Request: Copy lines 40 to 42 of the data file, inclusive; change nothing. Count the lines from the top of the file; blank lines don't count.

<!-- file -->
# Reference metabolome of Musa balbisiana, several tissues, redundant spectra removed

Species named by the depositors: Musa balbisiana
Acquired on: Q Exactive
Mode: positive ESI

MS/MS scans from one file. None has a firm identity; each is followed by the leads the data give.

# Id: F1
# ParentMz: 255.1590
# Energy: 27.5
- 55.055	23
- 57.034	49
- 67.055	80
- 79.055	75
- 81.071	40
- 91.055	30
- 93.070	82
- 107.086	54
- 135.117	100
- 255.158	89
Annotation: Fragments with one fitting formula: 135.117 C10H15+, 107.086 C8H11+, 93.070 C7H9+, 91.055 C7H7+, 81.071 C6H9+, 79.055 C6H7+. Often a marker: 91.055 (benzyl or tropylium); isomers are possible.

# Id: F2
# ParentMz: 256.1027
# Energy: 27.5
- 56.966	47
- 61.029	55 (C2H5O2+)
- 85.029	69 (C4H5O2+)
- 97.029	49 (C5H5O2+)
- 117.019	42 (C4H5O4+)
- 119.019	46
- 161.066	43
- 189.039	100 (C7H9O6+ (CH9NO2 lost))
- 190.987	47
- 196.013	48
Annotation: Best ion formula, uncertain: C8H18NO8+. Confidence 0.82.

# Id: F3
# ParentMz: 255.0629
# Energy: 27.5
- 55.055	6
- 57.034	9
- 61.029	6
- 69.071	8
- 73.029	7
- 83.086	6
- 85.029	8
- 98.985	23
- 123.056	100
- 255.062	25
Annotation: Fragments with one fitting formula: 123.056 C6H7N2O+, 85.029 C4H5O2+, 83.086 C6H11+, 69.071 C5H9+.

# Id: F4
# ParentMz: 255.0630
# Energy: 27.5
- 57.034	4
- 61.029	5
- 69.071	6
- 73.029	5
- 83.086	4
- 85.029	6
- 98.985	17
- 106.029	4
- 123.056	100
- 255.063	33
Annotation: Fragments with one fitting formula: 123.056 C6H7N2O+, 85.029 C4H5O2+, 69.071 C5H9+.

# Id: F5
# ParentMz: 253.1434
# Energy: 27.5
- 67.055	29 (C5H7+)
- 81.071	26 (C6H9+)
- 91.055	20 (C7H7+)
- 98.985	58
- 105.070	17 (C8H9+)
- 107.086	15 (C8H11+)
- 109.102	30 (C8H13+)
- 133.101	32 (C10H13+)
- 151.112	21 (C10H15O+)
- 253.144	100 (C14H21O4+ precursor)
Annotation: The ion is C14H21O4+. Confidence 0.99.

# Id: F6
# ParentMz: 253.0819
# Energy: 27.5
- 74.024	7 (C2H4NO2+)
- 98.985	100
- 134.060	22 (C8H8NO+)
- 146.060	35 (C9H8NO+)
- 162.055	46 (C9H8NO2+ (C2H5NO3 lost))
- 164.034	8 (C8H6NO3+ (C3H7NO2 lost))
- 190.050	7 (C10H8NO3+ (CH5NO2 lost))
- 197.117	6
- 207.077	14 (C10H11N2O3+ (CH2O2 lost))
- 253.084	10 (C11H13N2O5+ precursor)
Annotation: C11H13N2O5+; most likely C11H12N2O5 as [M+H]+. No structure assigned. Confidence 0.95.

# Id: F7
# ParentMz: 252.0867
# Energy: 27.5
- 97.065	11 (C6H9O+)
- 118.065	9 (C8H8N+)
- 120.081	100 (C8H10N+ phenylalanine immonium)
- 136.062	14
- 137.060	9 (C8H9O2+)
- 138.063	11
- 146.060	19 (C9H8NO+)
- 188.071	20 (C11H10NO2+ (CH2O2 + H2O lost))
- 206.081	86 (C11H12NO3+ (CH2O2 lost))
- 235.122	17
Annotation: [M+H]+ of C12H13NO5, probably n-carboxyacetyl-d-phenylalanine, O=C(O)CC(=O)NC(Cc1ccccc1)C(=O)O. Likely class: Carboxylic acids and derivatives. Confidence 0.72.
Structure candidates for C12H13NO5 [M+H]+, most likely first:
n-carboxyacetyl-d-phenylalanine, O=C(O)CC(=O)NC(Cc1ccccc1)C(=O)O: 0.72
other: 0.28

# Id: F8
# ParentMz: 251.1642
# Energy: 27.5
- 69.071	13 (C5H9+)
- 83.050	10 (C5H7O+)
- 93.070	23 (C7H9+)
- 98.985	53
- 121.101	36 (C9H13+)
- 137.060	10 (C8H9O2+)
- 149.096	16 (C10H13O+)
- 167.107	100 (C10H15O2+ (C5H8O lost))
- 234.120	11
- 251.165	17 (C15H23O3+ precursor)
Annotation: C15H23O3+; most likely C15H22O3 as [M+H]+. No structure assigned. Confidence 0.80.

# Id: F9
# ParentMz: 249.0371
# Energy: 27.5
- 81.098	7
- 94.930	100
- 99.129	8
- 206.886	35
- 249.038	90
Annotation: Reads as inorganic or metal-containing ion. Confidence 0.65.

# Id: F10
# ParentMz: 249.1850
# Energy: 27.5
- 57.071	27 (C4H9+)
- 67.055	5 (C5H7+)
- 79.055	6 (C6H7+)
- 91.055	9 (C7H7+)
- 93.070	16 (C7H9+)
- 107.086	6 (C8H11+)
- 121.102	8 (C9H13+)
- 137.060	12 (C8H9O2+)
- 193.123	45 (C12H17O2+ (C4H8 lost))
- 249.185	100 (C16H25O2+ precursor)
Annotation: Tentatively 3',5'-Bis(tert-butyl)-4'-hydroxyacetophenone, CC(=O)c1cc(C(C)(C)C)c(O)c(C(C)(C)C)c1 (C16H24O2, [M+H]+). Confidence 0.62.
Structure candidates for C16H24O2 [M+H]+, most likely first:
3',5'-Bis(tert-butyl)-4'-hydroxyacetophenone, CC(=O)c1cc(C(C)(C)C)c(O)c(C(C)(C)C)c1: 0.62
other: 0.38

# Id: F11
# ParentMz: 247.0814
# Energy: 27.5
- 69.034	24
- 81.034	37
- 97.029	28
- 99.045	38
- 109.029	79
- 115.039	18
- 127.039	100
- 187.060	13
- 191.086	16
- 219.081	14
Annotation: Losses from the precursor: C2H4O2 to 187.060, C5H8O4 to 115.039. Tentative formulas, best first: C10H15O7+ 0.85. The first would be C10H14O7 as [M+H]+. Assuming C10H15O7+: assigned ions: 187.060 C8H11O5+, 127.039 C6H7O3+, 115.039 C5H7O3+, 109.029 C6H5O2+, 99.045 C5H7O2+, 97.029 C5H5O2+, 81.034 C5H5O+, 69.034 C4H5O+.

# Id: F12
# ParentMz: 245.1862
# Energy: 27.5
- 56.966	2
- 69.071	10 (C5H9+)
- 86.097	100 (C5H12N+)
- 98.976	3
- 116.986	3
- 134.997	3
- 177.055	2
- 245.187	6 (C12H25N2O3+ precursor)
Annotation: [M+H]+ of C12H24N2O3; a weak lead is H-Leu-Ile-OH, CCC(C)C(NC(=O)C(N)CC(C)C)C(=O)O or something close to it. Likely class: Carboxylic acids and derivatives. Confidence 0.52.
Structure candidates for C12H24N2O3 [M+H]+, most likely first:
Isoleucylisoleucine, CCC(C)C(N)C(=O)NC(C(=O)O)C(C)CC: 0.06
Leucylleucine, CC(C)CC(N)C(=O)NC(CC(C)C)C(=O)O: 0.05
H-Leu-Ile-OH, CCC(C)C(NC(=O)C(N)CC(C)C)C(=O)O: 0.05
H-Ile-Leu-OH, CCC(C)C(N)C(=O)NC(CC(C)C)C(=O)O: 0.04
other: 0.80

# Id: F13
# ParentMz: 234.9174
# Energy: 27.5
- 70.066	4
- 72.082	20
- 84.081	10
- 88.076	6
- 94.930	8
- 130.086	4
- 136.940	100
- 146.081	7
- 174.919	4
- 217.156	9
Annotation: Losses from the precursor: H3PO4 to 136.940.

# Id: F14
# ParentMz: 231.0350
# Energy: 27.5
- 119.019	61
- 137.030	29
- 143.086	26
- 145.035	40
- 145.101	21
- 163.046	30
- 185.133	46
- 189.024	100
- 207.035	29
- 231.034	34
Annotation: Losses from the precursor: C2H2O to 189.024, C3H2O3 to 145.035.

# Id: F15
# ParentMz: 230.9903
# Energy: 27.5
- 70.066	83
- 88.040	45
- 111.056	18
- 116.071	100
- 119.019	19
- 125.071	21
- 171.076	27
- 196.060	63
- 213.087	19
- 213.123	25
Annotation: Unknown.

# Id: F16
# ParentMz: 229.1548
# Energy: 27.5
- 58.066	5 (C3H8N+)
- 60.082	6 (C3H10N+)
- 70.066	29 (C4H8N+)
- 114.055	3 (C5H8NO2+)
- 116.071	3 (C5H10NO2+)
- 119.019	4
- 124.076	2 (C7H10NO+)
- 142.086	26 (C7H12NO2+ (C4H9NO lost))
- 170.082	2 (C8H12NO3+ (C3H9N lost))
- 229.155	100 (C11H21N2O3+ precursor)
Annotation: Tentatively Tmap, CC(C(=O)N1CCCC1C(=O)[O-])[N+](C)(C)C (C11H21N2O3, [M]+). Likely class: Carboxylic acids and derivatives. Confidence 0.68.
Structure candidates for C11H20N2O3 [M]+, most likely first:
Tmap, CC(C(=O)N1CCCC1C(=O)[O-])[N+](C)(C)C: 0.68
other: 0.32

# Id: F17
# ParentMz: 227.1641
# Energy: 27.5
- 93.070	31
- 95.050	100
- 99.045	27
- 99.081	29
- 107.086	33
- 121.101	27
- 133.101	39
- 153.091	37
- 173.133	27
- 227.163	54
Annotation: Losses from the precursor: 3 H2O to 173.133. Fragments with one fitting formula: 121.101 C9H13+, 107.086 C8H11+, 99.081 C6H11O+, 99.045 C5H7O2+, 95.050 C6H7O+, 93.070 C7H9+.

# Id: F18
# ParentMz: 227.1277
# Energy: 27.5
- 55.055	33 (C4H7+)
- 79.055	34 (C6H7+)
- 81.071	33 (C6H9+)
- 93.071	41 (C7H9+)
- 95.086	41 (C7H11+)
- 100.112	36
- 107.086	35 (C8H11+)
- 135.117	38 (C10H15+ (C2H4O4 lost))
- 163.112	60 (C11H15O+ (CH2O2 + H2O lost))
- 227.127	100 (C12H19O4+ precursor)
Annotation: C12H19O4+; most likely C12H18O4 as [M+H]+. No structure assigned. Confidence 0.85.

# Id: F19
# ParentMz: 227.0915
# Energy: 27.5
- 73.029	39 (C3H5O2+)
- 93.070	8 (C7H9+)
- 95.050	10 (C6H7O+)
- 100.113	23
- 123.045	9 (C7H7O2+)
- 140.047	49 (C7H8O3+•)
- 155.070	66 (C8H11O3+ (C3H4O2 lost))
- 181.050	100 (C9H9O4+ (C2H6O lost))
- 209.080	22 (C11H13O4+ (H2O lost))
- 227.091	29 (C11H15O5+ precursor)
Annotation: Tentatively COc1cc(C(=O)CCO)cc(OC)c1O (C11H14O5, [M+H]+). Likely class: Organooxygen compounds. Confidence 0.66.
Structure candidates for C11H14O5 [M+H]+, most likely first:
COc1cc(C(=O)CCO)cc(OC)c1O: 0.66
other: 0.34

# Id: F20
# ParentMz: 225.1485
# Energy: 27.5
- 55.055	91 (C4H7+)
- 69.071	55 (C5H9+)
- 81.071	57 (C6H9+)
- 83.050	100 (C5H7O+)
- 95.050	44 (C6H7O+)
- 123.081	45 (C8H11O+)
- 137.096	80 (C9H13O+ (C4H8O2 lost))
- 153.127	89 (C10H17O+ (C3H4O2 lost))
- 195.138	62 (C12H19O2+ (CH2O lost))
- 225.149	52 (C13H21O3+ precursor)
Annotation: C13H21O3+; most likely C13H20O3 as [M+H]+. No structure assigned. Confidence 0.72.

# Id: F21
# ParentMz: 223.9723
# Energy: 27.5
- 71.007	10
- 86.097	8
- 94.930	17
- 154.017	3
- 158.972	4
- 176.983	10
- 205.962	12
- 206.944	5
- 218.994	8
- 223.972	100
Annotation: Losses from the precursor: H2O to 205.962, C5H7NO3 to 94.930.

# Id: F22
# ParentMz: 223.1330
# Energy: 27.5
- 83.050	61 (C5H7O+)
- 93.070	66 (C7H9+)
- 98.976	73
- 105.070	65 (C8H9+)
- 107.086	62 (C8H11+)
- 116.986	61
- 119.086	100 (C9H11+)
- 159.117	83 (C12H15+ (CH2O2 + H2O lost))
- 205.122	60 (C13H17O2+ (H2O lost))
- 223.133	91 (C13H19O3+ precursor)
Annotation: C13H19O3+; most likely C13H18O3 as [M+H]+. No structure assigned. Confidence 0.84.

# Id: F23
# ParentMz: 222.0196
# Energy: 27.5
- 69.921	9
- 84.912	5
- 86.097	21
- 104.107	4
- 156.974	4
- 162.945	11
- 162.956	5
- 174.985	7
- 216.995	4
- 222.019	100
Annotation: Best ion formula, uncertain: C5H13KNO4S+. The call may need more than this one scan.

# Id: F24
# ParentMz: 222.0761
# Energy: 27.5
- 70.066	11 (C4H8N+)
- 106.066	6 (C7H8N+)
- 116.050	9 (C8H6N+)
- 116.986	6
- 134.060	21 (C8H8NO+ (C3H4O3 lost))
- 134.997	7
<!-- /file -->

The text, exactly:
- 69.071	8
- 73.029	7
- 83.086	6